Multipurpose Beeswax Salve

Salve 6

I started playing around with making salves after we got our first small beeswax harvest.  I like to keep the ingredients high quality but relatively simple, the consistency of the salve is really important to me and I need something with a decent shelf life (because we have no functional fridge).

After much experimentation this is the base recipe that I am happy with.  It is wonderful on my over-worked hands, it’s great as a lip balm, my sister has used it on her 9 month old and had great success with clearing up dribble rash and nappy rash, it’s very soothing on the face after a day in the sun or wind and even Rohan feels it isn’t too girly for him to use.



  • 25g beeswax
  • 25g coconut oil
  • 50g any other skin-friendly oil that’s liquid at room temp (I like to use olive oil, or a mix of olive and apricot kernel oil)
  • 8 drops vitamin E oil
Beeswax is a key ingredient

The beeswax is a key ingredient: it provides a protective but breathable barrier for the skin, acts as a thickener and stabilises the salve mixture.


  1. Gently melt the beeswax in a double boiler
  2. Add in the coconut oil and melt with the beeswax
  3. Remove the melted coconut oil and beeswax from the heat
  4. Let it cool a bit (I leave it for about 5 mins or so)
  5. Add in the other oil, it will cause the coconut oil and beeswax mix to solidify in places, just stir until it dissolves – I add the other oil in at this stage so that it isn’t heated too much
  6. Leave the mixture until you notice it starting to solidify around the edges, add in the vitamin E oil
  7. Stir with a fork or whisk continuously while it cools so that the ingredients remain evenly mixed and you get a beautiful silky texture
Coconut oil and beeswax in the double boiler

Coconut oil and beeswax in the double boiler

A Note on Heating Oils

Most recipes I’ve read that have a similar base to this salve (beeswax, coconut oil and an oil that’s liquid at room temp) suggest heating beeswax and all oils at the same time.  Coconut oil is great for cooking and heat-stable.  Oils that are liquid at room temp, like olive oil, aren’t usually heat-stable and are susceptible to oxidative damage when heated (that is, heat will speed up rancidification).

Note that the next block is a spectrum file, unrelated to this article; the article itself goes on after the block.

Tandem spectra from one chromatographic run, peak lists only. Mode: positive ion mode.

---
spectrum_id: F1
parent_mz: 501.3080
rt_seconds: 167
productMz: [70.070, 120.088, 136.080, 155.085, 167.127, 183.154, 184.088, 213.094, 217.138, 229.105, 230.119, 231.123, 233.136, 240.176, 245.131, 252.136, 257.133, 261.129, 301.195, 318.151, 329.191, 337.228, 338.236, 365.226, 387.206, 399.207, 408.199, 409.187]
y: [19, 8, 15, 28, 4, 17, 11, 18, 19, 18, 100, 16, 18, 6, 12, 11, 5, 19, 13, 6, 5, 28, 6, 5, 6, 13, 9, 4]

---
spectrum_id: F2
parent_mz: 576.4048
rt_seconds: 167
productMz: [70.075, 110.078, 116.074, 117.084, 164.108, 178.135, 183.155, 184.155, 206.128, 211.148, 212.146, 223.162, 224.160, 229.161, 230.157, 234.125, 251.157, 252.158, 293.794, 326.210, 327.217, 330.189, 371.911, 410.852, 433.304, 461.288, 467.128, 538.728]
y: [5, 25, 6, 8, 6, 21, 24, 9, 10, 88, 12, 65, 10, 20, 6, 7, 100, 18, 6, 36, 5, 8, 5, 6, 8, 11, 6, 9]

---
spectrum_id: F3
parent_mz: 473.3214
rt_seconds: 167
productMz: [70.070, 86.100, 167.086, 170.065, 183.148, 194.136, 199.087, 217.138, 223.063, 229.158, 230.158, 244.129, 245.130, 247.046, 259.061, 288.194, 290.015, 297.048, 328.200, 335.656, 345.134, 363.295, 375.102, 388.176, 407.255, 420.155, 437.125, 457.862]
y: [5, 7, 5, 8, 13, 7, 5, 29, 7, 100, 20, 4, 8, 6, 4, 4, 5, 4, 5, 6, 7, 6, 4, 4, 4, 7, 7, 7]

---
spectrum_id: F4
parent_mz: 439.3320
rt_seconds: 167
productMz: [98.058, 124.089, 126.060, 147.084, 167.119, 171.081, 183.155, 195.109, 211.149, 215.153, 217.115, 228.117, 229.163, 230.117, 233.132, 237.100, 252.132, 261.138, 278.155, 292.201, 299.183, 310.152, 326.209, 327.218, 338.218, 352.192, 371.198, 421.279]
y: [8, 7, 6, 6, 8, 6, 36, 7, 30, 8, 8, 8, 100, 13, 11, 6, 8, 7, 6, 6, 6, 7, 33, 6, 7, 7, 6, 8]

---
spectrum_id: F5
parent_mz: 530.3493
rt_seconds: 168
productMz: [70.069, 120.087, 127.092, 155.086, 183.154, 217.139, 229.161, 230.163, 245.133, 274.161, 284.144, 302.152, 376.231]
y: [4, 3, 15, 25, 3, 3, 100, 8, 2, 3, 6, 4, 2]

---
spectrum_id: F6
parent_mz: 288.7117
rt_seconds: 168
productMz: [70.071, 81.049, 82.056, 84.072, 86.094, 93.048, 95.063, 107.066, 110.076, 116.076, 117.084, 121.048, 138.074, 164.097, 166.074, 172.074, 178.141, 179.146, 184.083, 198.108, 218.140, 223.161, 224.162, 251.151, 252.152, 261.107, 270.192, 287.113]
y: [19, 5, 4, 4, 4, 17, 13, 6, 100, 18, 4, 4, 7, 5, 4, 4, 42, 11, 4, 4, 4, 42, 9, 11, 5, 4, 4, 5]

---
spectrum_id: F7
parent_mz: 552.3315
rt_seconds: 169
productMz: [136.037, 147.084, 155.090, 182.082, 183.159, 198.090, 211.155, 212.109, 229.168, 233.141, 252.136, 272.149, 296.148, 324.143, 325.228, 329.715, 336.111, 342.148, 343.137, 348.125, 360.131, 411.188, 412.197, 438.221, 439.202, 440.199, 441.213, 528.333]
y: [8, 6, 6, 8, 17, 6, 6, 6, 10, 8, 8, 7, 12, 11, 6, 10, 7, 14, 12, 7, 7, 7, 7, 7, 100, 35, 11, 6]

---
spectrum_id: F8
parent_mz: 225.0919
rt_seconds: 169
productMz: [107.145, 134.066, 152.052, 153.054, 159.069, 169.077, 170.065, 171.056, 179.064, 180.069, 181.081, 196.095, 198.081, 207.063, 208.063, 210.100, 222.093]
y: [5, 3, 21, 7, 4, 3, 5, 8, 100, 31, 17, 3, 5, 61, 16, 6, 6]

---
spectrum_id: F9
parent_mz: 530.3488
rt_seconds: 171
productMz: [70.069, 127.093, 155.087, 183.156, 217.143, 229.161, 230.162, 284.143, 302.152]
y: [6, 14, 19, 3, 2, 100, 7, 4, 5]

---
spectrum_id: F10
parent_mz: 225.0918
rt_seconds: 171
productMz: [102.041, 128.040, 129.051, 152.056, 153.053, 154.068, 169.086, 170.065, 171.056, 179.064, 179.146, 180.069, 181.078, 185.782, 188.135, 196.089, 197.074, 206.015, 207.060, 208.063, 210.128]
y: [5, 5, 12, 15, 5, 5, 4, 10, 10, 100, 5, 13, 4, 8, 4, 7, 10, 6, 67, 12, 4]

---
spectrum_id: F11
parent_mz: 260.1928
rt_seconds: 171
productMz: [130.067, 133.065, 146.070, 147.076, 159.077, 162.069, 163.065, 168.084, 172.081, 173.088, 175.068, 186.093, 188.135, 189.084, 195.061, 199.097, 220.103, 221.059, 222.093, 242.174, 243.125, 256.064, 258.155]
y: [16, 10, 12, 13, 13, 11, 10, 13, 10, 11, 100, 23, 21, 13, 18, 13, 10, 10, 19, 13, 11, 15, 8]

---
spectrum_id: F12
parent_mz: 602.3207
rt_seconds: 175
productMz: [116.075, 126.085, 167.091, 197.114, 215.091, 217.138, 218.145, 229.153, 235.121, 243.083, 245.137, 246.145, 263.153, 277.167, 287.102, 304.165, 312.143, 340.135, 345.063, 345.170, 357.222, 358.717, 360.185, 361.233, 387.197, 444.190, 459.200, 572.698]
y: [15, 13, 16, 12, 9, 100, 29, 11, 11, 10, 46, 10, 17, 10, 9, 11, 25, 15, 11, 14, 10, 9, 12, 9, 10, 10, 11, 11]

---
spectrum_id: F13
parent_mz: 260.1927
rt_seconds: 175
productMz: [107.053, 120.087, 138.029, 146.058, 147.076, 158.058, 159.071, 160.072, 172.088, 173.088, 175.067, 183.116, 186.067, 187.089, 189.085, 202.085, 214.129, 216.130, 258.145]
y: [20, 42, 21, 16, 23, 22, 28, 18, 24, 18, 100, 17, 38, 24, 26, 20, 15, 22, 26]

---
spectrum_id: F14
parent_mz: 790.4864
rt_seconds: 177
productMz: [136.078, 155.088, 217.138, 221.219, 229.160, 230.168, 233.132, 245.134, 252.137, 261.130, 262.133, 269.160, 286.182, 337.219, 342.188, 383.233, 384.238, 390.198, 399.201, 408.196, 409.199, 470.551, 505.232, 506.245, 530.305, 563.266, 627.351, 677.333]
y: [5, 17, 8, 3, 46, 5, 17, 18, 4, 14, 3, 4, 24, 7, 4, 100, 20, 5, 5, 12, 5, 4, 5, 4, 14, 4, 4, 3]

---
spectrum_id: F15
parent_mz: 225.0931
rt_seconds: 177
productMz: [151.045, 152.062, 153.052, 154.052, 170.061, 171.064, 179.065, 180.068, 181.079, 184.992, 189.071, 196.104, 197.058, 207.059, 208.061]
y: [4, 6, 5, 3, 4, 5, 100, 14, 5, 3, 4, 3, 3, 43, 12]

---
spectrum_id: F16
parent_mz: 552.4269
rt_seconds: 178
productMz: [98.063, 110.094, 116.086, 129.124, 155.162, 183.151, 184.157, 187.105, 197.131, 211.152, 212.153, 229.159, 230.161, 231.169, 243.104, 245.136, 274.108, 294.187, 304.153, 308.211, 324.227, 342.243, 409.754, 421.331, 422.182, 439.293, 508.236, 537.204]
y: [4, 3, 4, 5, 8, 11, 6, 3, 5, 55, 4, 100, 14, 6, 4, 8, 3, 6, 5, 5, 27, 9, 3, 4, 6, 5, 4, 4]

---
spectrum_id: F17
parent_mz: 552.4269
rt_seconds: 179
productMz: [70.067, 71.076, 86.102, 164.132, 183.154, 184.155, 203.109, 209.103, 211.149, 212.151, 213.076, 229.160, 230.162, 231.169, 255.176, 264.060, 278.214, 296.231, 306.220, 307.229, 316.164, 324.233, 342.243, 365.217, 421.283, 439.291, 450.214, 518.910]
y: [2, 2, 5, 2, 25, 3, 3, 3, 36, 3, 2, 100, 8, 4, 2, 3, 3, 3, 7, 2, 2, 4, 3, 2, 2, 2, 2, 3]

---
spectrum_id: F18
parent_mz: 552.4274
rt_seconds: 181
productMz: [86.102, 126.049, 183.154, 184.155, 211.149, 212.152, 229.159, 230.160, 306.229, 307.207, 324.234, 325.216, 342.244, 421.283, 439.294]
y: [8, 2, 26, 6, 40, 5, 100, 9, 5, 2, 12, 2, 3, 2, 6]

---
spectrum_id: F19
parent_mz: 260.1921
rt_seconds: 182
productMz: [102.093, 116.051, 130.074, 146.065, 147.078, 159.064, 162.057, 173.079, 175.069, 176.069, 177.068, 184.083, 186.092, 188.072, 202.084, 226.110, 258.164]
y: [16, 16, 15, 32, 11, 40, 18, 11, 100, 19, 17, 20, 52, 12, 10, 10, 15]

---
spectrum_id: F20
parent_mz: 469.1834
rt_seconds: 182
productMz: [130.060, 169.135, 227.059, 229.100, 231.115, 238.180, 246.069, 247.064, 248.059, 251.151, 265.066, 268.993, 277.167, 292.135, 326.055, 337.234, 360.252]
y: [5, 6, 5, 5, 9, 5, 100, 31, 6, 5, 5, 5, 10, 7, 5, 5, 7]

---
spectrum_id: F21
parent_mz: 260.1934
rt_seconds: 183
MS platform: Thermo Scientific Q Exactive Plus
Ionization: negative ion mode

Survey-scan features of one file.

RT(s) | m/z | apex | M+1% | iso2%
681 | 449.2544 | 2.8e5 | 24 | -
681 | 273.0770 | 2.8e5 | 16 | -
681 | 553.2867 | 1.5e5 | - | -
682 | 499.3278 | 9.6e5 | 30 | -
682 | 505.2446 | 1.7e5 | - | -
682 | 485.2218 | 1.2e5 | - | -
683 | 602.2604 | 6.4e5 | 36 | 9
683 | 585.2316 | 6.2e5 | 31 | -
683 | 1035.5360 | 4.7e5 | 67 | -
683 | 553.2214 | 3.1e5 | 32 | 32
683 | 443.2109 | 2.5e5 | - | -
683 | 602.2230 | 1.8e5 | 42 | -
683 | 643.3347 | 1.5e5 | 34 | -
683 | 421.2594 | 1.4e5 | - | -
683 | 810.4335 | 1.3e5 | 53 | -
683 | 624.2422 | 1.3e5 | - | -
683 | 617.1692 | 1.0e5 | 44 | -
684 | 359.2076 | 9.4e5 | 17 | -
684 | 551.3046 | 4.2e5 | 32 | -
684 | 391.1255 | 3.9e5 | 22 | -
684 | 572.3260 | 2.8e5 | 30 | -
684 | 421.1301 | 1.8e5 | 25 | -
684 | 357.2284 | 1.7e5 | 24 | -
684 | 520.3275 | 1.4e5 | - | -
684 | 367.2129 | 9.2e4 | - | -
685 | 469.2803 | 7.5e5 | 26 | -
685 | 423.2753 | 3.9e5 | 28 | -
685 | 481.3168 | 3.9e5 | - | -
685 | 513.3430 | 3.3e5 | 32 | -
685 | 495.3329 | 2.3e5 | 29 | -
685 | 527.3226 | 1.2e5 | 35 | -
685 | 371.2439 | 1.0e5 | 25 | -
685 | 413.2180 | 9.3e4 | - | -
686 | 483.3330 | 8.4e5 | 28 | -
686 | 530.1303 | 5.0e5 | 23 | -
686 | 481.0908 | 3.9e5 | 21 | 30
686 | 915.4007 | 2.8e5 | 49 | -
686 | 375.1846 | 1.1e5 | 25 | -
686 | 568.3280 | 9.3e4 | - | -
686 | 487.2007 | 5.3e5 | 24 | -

So, with the salve I follow the same rules as I do for cooking: coconut oil is fine to heat, but the olive or other oils should only be added when the mixture has cooled a fair bit.  Aside from anything else this will help prolong the shelf life, which is dictated by how fast the oils in the salve go rancid.

At the moment I’m guestimating when the mixture is cool enough to add the olive oil just by feeling the outside of the jug I heat heat the beeswax and coconut oil in, but I do plan to get a candy thermometer soon to be bit more precise with the method (and certain that I’m not over-heating anything).

Shelf Life

This salve should last 6 or more months out of the fridge even without any preservatives in it; there is no water in the recipe and if the olive oil has been minimally heated it shouldn’t go rancid too quickly, the vitamin E oil also acts as an antioxidant to help delay the olive oil going rancid.

In the fridge it should last up to a few years.

The above recipe is for a 100g batch, which is quite a lot so if you’re only planning to use it in small amounts or infrequently it’s best to either keep it in the fridge or make smaller batches.


There are so many different things you can add to this base recipe.  I have tried different essential oils and essential oil blends (10-20 drops added when the vitamin E is put in), a combination of spearmint and eucalyptus has been popular among kettlebell lifters for some reason!

Salve 2_Fotor_Collage

In the last batch I added a large teaspoon of honey and mixed it in once the entire batch was semi-solid (so as to avoid heating the honey, want to keep all the goodies intact) – I love this lot with the honey but not sure if the small water content in the honey will shorten the shelf life, perhaps the anitmicrobial activity of the honey will offset that and help preserve the salve.  I will provide updates on how this version of the salve holds up.

In one lot I used lemon pressed olive oil, just because we had some in the cupboard, and really liked the smell of the salve.  I’ve also read a lot about people using oil that has been infused with various medicinal herbs in their salves, which is definitely something to try in the future.


What I really love about this very basic salve is that in one jar I have something that is both gentle enough and powerful enough to use on any dry skin on my body – no more having separate jars of stuff for face, eyes, lips, hands etc.

And of course it’s not only satisfying to make your own cosmetics from scratch, it also means you know exactly what’s in them: if it’s safe to eat it’s probably going to be safe to slather on your skin!

Something that is strong enough to work on my very weathered and beaten-up hands, yet gentle enough to use on a baby's face is truly multipurpose!

Something that is strong enough to work on my very weathered and beaten-up hands, yet gentle enough to use on a baby’s face is truly multipurpose!